Frothy and fun, Nancy’s latest adventure feels as fresh as her first appearance.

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FANCY NANCY AND THE WEDDING OF THE CENTURY

From the Fancy Nancy series

Given the obvious opportunities, it’s remarkable that it took O’Connor and Glasser eight years to place their pulchritudinous picture-book phenom into a wedding-themed tale—but the wait was worth it.

The setup is simple: Nancy’s uncle is getting married, and the whole family is invited. The fact that the wedding is in two weeks might give readers a clue that it’s not exactly a formal affair, but Nancy immediately assumes that: a) it will be very fancy; and b) she’ll be the flower girl. A tackle box packed into the car along with the luggage provides a second clue to the true nature of the event. Nonetheless, the author and illustrator treat readers to a vision of opulence and elegance as the family arrives at a grand hotel and celebrates in style. Turns out that’s just a dream, though, and the ultimate destination is actually a lakeside cabin. Though Uncle Cal and his fiancee, Dawn, have their own ideas about how to get hitched, Dawn is savvy enough to accept a loan from Nancy that adds a certain over-the-top element to her ensemble and satisfies Nancy’s ever present urge to make the world more beautiful. Appealing, expressive illustrations complement the text’s cheerful tone and help to keep the sweet story from becoming saccharine.

Frothy and fun, Nancy’s latest adventure feels as fresh as her first appearance. (Picture book. 4-8)

Pub Date: April 8, 2014

ISBN: 978-0-06-208319-7

Page Count: 32

Publisher: Harper/HarperCollins

Review Posted Online: April 30, 2014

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Should be packaged with an oxygen supply, as it will incontestably elicit uncontrollable gales of giggles.

THE DINKY DONKEY

Even more alliterative hanky-panky from the creators of The Wonky Donkey (2010).

Operating on the principle (valid, here) that anything worth doing is worth overdoing, Smith and Cowley give their wildly popular Wonky Donkey a daughter—who, being “cute and small,” was a “dinky donkey”; having “beautiful long eyelashes” she was in consequence a “blinky dinky donkey”; and so on…and on…and on until the cumulative chorus sails past silly and ludicrous to irresistibly hysterical: “She was a stinky funky plinky-plonky winky-tinky,” etc. The repeating “Hee Haw!” chorus hardly suggests what any audience’s escalating response will be. In the illustrations the daughter sports her parent’s big, shiny eyes and winsome grin while posing in a multicolored mohawk next to a rustic boombox (“She was a punky blinky”), painting her hooves pink, crossing her rear legs to signal a need to pee (“winky-tinky inky-pinky”), demonstrating her smelliness with the help of a histrionic hummingbird, and finally cozying up to her proud, evidently single parent (there’s no sign of another) for a closing cuddle.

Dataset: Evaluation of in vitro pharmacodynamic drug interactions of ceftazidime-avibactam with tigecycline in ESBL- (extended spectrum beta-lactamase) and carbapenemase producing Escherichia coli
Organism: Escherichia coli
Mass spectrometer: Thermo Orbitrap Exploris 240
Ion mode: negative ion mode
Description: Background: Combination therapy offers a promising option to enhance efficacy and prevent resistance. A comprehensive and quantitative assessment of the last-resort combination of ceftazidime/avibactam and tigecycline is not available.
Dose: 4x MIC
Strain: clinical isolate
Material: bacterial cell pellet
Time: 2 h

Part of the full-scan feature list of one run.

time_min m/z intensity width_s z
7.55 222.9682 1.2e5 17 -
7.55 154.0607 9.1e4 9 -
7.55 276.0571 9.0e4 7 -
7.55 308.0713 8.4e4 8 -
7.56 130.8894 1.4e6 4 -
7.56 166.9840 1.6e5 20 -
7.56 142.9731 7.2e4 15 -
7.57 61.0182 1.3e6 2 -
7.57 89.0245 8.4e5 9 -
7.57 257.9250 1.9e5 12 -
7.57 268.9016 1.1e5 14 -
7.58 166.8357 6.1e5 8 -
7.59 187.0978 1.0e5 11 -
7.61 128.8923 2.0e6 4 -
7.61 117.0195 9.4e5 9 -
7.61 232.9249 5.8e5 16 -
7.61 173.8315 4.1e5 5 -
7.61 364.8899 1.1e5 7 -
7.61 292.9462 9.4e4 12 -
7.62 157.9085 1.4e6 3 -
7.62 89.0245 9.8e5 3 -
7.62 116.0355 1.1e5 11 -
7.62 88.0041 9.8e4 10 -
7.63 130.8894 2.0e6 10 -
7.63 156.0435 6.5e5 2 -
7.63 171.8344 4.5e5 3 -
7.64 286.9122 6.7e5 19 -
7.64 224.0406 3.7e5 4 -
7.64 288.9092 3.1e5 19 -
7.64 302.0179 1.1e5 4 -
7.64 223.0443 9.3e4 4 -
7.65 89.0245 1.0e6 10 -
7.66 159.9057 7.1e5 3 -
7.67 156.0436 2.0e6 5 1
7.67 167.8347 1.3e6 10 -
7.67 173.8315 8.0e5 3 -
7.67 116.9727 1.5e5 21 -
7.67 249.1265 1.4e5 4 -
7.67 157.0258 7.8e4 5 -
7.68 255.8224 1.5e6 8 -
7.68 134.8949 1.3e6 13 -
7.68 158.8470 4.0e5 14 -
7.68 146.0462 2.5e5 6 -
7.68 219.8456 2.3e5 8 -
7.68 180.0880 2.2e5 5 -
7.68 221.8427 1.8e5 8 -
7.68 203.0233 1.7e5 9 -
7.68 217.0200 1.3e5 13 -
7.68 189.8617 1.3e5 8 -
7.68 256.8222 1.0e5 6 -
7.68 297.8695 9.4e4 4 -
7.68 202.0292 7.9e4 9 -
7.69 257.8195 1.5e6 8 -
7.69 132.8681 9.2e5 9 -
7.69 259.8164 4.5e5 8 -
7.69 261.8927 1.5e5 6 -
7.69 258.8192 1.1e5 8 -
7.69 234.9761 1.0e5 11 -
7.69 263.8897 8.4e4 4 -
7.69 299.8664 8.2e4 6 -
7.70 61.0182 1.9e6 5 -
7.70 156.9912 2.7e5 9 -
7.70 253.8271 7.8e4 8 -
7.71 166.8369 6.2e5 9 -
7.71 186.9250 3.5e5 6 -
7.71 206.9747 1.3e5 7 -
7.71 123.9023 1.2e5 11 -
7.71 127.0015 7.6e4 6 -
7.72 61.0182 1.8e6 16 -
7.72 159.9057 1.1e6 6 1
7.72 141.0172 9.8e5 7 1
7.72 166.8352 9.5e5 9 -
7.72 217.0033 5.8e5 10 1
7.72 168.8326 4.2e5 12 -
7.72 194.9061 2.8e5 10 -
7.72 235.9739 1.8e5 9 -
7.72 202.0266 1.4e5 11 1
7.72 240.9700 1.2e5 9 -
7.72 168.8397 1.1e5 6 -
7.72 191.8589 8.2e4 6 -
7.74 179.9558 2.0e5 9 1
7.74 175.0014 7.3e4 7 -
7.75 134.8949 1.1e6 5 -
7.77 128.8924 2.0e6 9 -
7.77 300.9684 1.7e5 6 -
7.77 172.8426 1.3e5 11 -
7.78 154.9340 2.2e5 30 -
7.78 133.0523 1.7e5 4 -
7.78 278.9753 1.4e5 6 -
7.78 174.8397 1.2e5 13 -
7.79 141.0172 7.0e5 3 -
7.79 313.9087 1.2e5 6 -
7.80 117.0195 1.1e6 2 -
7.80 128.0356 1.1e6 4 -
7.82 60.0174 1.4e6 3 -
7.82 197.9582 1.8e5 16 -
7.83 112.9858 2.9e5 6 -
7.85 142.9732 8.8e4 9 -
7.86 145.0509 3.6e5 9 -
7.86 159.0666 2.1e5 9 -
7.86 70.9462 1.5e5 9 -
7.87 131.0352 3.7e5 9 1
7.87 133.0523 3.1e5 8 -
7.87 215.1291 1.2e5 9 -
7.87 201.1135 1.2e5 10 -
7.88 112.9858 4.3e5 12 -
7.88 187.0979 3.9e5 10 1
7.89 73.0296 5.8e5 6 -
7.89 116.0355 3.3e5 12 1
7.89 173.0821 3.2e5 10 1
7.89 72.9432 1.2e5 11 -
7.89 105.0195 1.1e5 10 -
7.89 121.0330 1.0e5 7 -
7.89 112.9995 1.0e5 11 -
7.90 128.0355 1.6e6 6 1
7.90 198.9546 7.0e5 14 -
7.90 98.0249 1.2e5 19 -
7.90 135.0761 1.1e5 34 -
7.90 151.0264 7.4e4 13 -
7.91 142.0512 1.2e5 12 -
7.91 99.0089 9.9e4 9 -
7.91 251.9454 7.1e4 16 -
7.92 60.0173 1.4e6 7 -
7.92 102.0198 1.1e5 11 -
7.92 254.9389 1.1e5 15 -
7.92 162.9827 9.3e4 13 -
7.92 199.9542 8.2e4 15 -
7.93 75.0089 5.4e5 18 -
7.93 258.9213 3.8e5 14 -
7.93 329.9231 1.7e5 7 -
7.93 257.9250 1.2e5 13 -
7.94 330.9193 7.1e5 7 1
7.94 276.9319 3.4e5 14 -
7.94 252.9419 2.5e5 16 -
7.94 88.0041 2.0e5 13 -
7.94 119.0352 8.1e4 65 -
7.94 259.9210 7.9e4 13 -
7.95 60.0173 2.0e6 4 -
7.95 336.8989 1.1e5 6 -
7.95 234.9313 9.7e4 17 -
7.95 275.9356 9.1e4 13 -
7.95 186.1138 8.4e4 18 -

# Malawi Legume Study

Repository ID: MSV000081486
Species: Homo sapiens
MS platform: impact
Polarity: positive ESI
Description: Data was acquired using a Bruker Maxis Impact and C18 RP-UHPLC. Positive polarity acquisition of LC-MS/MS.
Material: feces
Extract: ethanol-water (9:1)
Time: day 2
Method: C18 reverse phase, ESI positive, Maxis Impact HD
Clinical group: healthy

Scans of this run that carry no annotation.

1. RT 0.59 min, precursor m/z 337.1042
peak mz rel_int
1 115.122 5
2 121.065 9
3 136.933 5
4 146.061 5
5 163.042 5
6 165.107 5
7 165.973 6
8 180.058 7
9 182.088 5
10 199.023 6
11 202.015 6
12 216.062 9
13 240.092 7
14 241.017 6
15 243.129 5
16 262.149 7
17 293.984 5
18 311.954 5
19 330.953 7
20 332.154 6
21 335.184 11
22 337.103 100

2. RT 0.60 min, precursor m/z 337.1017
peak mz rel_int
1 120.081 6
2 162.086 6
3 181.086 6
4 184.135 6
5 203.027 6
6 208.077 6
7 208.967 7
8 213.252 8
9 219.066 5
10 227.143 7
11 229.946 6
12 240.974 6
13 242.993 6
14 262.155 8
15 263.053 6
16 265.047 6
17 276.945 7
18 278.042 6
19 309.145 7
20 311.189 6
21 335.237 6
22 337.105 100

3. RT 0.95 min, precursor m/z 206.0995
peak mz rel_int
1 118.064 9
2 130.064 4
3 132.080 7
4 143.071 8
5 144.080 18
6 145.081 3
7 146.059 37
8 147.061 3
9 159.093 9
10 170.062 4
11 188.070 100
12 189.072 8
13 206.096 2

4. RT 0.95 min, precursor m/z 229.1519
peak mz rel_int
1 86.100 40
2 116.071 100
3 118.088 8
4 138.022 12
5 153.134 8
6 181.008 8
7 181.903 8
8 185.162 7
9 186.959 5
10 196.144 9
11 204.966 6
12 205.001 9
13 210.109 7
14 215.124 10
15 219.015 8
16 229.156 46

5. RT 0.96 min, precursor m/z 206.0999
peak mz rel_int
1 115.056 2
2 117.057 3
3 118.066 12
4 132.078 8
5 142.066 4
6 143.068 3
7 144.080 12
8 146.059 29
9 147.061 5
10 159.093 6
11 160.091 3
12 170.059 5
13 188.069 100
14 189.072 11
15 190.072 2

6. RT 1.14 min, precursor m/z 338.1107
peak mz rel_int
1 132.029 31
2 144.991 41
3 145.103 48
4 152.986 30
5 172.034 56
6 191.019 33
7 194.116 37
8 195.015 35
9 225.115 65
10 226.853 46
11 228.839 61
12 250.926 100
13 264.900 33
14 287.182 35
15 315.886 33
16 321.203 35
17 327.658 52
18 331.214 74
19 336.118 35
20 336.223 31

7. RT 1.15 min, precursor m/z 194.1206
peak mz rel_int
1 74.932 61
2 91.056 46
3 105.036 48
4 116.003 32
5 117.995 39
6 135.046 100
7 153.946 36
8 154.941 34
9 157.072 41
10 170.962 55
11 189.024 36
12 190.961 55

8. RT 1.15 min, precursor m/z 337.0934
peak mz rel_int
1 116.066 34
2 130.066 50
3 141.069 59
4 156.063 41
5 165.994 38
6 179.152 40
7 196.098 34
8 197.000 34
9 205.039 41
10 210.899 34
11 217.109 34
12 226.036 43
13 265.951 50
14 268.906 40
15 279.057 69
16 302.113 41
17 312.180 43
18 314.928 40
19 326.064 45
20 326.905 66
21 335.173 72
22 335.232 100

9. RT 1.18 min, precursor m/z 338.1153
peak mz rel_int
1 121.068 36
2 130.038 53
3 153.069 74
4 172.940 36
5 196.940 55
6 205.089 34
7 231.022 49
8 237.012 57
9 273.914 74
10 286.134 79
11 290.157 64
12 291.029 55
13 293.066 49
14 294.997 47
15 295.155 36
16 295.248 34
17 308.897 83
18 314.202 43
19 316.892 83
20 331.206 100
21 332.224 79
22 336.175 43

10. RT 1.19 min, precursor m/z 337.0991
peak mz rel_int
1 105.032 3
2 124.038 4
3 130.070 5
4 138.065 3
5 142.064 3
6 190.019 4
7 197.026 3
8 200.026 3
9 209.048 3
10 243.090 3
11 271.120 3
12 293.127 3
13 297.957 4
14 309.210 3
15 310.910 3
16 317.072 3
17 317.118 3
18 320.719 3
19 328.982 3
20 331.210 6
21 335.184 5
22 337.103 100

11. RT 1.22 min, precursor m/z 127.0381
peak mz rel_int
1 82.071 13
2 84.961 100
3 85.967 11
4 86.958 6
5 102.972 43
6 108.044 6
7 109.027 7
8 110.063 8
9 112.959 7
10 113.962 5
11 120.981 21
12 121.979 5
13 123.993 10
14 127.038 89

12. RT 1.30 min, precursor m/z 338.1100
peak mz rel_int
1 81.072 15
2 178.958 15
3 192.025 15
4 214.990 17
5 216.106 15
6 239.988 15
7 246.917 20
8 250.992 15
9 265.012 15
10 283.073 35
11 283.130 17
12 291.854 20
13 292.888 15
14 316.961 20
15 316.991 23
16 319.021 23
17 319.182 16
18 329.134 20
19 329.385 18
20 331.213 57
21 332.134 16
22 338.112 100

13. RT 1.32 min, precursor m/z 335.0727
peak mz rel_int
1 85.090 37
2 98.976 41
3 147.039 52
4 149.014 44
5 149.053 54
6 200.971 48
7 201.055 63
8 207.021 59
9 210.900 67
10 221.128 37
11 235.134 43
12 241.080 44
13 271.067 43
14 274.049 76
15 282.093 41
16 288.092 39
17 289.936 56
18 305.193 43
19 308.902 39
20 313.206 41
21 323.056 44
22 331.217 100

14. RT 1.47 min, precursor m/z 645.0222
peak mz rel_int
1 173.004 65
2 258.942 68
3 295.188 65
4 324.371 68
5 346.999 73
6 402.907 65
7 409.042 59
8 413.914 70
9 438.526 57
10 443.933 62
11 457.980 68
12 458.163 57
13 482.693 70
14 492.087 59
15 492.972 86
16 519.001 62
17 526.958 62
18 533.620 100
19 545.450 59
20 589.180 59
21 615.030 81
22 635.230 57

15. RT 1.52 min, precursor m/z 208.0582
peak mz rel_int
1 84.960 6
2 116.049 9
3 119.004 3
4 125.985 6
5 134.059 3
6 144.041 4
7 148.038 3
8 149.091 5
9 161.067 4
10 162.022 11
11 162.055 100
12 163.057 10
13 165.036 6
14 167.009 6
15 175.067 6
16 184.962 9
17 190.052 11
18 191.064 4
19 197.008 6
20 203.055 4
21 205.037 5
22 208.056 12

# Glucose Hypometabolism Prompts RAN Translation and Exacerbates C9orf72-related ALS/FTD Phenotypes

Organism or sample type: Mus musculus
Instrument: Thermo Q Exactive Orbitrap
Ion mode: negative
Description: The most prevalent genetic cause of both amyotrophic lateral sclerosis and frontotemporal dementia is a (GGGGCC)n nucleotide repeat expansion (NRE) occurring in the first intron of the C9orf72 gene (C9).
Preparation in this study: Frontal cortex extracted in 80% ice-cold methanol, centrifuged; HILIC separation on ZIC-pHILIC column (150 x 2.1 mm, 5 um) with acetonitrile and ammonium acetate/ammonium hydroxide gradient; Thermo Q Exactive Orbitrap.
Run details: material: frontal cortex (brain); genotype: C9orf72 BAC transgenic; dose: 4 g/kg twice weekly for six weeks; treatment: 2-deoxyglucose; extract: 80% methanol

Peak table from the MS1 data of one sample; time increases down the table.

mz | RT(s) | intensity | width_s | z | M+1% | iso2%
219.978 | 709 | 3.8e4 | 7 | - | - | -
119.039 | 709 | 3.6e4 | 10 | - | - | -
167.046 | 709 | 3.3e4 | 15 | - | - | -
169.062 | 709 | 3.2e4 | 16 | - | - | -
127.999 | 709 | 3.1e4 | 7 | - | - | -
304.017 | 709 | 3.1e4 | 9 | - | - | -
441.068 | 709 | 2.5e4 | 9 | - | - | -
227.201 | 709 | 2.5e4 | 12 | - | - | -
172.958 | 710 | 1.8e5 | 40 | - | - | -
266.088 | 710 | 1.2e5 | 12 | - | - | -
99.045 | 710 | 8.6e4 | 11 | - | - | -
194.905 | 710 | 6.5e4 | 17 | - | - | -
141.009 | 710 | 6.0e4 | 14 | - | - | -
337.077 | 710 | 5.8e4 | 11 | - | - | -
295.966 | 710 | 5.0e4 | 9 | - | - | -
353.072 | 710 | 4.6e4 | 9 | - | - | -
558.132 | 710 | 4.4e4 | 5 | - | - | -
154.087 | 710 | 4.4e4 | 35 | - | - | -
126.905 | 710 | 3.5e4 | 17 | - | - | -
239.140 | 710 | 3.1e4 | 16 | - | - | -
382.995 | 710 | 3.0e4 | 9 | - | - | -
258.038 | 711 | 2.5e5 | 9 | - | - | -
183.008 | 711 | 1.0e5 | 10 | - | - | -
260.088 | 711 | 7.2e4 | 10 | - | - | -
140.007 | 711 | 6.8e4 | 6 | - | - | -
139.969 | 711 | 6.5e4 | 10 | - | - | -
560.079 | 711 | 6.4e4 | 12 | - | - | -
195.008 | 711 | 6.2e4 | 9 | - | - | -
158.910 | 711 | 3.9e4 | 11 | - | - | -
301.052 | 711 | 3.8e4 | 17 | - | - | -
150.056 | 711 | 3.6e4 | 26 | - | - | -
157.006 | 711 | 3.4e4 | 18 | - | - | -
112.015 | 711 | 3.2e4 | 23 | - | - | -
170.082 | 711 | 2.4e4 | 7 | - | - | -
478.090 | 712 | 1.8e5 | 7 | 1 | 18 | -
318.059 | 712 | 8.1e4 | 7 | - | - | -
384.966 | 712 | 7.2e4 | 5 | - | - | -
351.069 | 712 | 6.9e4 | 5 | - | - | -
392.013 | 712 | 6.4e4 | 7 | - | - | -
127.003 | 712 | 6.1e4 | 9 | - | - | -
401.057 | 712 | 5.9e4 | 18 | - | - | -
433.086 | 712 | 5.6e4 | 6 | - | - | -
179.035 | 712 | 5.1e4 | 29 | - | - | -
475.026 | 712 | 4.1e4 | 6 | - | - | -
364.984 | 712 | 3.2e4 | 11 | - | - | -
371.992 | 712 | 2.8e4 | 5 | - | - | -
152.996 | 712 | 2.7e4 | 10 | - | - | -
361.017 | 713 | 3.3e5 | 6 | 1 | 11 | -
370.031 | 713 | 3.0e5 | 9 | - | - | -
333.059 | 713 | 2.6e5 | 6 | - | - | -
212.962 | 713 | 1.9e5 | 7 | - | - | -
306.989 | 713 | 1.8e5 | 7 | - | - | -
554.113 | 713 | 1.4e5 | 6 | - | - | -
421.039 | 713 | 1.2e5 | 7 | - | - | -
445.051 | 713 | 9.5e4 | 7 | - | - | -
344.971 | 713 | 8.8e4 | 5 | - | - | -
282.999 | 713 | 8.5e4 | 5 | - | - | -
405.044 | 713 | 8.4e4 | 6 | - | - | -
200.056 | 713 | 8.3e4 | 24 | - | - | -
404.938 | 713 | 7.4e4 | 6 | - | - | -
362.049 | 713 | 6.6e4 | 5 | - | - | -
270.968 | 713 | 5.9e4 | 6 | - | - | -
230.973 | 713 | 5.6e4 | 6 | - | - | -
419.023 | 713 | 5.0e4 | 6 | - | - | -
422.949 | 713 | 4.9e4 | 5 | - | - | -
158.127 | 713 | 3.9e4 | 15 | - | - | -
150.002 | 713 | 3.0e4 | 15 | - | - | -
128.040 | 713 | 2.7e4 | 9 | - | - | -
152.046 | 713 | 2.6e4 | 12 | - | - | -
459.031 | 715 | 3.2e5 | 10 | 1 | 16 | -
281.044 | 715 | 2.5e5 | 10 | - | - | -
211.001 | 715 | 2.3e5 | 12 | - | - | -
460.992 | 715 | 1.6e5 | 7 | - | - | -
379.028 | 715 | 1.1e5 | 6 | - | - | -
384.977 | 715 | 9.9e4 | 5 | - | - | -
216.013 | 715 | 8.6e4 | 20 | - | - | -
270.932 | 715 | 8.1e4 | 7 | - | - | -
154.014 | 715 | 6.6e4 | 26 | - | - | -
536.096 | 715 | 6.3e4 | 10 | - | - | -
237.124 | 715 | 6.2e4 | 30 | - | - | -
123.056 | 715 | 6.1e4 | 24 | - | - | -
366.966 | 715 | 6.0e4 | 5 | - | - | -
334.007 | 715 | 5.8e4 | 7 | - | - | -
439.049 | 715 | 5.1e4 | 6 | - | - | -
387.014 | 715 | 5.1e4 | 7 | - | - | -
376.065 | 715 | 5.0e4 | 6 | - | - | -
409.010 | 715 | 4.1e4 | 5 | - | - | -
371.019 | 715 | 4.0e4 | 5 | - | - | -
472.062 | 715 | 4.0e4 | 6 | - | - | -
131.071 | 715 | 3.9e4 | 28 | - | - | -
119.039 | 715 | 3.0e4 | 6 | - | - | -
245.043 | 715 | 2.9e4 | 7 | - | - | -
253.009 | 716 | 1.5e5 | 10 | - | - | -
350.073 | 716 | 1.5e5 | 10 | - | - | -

Should be packaged with an oxygen supply, as it will incontestably elicit uncontrollable gales of giggles. (Picture book. 4-6)

Pub Date: Nov. 5, 2019

ISBN: 978-1-338-60083-4

Page Count: 24

Publisher: Scholastic

Review Posted Online: Oct. 13, 2019

Kirkus Reviews Issue: Nov. 1, 2019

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Lê’s compelling storyline is propelled forward by Santat’s illustrations, each capturing both the universal longing to...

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  • Asian/Pacific American Award for Literature Winner

DRAWN TOGETHER

The power of art takes center stage in this cleverly titled story of a Thai-speaking grandfather connecting to his assimilated American grandson.

The title page introduces readers to a sullen-faced Asian boy as he walks up to a door and rings the bell. After a traditional bow of greeting, the grandfather, dressed like Mr. Rogers in a white shirt and red sweater, wordlessly welcomes the grandson inside. In paneled artwork, the two unsuccessfully attempt conversation over dinner, with the grandfather speaking in Thai script and the boy speaking in English. Sitting in the uncomfortable silence that cultural divides create, the awkward boy finally walks away to doodle on paper. He draws a wizard with a wand and a conical red hat. Grandpa, recognizing this creative outlet, fetches a sketchbook and, surprisingly, draws his version of a wizard: a tightly detailed warrior clothed in traditional Thai ceremonial dress. The young boy is amazed, marveling that “we see each other for the first time.” The two begin a battle of imagination, wands and paintbrushes thrashing like swords. One draws in energetic colorful cartoons, the other with fierce black-and-white, precisely brushed drawings. Santat elevates their newfound shared passion into energetic, layered, and complex designs, separate and entwined at the same time. They clash with the dragon that divides them and build a new world together “that even words can’t describe.”

Lê’s compelling storyline is propelled forward by Santat’s illustrations, each capturing both the universal longing to connect and the joy of sharing the creative process. (Picture book. 4-8)

Pub Date: June 5, 2018

ISBN: 978-1-4847-6760-3

Page Count: 40

Publisher: Disney-Hyperion

Review Posted Online: April 16, 2018

Kirkus Reviews Issue: May 1, 2018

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